Cast bronze medal of Baron Justus von Liebig, by David d'Angers
Paris (?) / Angers, France, AD 1837
A pioneer of science recorded for posterity in 'The Gallery of Great Men'
Baron Justus von Liebig (1803-73) was a scientist who pioneered the application of chemical theories to biology, creating the disciplines of biochemistry and organic chemistry and inventing modern fertilisers. As a Professor at the University of Giessen in Germany from 1826, he established the first laboratory to train students in chemical research, laying the groundwork for German pre-eminence in chemical science in the second half of the nineteenth century. He was highly regarded and an absolute authority in the subject, and other scientists regularly asked him to arbitrate in academic disputes.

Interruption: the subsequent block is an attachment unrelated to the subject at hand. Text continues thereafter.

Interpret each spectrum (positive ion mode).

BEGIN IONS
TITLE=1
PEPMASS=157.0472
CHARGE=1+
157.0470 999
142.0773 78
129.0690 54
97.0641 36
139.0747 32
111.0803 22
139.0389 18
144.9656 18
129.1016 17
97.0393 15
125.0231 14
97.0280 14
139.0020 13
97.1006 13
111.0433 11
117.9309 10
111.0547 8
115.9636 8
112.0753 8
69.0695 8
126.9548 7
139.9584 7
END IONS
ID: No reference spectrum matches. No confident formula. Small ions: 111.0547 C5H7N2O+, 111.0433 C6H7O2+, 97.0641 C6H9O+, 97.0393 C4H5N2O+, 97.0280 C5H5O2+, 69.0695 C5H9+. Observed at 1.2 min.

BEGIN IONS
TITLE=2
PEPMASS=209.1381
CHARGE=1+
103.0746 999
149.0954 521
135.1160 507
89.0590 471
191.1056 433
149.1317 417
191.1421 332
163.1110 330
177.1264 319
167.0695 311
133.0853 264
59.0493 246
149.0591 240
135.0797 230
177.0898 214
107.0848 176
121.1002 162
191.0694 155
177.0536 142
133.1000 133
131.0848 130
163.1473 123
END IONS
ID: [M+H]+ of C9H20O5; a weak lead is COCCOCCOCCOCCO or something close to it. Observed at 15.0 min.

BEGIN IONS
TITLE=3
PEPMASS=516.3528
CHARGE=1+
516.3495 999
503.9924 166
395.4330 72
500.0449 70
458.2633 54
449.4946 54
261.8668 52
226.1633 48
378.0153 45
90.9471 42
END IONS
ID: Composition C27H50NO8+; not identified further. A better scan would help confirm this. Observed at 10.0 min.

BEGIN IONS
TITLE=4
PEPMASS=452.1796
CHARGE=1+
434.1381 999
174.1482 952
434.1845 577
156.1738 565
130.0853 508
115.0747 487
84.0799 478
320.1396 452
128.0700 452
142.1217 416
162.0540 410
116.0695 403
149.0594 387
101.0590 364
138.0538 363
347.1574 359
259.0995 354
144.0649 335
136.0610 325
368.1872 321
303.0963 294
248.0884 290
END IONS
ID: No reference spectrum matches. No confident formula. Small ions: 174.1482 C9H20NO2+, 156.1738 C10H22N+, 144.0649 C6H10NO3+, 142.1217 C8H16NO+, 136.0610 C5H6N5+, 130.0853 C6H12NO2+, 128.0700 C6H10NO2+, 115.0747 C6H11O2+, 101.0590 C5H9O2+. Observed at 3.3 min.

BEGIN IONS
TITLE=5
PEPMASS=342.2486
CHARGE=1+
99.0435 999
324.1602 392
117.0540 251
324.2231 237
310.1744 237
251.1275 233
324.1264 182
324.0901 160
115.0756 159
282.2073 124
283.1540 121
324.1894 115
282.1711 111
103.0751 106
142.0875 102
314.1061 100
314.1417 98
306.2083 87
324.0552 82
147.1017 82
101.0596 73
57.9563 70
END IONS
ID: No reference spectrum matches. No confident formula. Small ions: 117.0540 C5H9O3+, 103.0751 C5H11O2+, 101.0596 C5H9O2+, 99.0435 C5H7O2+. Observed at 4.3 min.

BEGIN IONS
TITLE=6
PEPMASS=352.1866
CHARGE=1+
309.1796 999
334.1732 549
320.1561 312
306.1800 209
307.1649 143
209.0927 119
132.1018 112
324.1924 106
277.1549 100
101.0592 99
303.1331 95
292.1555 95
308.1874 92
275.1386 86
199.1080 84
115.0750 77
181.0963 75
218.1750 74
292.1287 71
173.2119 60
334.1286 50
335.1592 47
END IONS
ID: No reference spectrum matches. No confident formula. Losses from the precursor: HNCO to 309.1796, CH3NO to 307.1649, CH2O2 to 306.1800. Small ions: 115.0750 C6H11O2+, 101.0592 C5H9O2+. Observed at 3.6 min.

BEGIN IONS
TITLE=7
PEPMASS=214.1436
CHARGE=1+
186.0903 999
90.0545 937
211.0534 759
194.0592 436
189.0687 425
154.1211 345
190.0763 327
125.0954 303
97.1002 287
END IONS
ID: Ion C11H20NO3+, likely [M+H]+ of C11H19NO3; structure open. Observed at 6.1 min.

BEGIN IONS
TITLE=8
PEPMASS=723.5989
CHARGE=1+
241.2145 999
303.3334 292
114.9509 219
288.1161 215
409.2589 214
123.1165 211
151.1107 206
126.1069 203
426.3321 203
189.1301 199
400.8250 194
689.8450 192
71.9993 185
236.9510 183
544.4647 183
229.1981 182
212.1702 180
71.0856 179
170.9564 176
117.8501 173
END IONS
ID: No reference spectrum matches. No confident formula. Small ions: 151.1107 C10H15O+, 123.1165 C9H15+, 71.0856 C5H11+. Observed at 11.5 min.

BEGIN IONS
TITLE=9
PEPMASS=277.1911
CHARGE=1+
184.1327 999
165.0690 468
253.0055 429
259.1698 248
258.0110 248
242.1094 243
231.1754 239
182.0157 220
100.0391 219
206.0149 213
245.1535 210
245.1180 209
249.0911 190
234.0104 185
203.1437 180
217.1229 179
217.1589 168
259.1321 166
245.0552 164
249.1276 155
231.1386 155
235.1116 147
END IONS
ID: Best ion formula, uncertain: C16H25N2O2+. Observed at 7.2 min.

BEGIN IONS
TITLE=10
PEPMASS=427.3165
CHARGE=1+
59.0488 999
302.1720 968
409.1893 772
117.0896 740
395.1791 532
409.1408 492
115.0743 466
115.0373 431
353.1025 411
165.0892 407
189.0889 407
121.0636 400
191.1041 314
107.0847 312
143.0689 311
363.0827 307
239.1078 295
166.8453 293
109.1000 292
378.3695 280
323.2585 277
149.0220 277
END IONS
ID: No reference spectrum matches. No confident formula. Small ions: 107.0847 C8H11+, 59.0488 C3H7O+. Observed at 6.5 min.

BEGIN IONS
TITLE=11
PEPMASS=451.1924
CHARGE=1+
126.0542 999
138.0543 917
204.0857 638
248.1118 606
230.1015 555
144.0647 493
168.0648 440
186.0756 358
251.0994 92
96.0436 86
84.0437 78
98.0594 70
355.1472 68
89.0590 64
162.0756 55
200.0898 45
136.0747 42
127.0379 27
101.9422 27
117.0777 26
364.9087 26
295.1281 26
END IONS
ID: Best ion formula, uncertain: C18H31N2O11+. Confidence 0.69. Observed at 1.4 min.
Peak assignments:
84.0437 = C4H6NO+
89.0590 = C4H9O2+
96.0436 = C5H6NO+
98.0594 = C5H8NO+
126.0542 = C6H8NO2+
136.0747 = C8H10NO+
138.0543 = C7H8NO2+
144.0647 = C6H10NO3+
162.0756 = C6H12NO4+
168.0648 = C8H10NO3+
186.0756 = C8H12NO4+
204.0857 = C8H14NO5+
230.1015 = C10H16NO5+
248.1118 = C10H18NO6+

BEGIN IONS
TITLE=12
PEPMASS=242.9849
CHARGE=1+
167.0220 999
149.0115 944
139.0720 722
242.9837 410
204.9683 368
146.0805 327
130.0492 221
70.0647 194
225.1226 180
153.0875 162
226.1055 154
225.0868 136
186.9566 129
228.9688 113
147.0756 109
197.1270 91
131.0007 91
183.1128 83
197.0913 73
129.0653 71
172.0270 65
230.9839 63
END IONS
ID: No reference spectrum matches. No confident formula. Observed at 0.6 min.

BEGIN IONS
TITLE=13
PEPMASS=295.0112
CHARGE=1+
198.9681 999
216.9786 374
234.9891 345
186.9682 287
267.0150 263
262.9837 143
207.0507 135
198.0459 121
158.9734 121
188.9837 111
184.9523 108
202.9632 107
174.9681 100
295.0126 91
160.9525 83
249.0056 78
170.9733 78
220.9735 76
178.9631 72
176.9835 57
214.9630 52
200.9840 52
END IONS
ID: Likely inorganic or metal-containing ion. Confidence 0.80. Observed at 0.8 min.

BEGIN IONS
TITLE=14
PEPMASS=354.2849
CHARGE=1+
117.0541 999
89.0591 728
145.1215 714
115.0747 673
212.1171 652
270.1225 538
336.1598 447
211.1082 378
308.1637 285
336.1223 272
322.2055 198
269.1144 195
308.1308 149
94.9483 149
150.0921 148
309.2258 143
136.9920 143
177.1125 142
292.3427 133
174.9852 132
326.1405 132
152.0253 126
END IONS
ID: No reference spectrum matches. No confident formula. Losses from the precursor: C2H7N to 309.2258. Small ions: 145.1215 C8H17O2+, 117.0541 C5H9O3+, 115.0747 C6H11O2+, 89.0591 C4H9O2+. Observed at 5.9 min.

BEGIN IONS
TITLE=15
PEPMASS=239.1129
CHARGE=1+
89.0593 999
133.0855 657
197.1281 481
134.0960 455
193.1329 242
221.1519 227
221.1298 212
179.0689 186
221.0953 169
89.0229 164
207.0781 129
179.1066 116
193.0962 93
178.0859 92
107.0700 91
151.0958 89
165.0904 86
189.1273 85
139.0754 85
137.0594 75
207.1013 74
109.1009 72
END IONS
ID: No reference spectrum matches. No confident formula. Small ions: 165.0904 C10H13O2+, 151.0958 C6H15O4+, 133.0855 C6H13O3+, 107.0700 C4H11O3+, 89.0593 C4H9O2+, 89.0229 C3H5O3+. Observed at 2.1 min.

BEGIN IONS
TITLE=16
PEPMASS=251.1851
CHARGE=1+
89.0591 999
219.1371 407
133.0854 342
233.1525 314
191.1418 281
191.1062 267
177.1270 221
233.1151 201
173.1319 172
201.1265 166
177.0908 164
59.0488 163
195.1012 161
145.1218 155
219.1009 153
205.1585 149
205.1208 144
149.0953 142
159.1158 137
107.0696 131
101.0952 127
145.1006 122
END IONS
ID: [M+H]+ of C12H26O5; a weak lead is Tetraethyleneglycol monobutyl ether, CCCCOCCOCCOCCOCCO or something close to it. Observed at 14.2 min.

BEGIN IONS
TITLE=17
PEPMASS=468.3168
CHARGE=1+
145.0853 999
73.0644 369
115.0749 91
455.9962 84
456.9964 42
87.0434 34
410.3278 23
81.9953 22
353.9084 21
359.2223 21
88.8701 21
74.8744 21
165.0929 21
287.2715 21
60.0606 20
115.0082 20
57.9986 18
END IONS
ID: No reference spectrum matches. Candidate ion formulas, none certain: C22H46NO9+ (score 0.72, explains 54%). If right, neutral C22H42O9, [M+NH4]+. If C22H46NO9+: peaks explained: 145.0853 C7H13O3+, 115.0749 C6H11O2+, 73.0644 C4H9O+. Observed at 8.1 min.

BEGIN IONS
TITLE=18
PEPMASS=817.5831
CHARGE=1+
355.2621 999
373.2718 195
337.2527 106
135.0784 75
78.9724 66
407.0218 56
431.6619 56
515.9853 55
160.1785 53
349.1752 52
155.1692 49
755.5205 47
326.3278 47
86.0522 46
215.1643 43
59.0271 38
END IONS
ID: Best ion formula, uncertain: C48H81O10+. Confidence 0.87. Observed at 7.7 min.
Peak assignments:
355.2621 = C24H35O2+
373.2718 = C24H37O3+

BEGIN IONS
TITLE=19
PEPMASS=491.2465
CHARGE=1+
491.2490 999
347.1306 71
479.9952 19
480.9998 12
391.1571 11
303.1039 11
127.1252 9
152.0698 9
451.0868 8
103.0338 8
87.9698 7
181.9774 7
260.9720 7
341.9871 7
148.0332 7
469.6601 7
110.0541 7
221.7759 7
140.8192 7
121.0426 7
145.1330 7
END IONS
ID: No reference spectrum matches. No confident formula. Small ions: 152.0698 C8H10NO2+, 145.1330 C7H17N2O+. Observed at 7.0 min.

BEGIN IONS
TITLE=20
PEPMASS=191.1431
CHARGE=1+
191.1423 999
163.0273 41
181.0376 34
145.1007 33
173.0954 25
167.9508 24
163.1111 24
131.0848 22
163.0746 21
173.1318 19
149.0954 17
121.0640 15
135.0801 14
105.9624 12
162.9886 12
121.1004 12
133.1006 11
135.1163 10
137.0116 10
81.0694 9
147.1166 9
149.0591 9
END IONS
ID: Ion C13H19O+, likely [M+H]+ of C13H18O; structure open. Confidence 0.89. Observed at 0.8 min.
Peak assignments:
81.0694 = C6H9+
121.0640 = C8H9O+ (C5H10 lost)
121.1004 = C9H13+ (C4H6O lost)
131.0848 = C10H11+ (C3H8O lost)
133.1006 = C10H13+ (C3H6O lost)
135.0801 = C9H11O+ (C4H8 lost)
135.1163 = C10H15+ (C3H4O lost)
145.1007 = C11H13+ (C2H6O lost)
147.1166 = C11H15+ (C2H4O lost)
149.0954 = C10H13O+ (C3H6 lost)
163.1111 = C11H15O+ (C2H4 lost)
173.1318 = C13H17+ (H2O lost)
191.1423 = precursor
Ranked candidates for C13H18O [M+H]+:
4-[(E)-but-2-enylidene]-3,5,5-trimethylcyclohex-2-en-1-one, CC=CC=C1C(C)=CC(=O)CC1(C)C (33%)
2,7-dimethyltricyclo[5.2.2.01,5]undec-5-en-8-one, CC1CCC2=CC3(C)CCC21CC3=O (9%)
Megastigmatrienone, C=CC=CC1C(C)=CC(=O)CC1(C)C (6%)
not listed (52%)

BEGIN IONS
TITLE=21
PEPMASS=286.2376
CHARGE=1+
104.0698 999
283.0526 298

At the same time as Liebig's appointment as professor, the French artist David d'Angers (1788-1856) conceived the idea of a portrait pantheon of the heroes of the age. He stated that it was his task 'to give to posterity the features of distinguished men of our time' and travelled around Europe to find and record his subjects, making over 500 separate portraits. His belief in phrenology, a theory that stated one could 'read' character traits from a person's features, influenced d'Angers' decision to draw them from life. Combined with his strong convictions that art ought to be morally uplifting, the portraits are romantic, ideal images of the sitters. The large size reflects d'Angers' interest in Renaissance medals, which he saw as perfect examples of the power of medallions as witnesses to history.
J.G. Reinis, The portrait medallions of Dav (New York, 1999)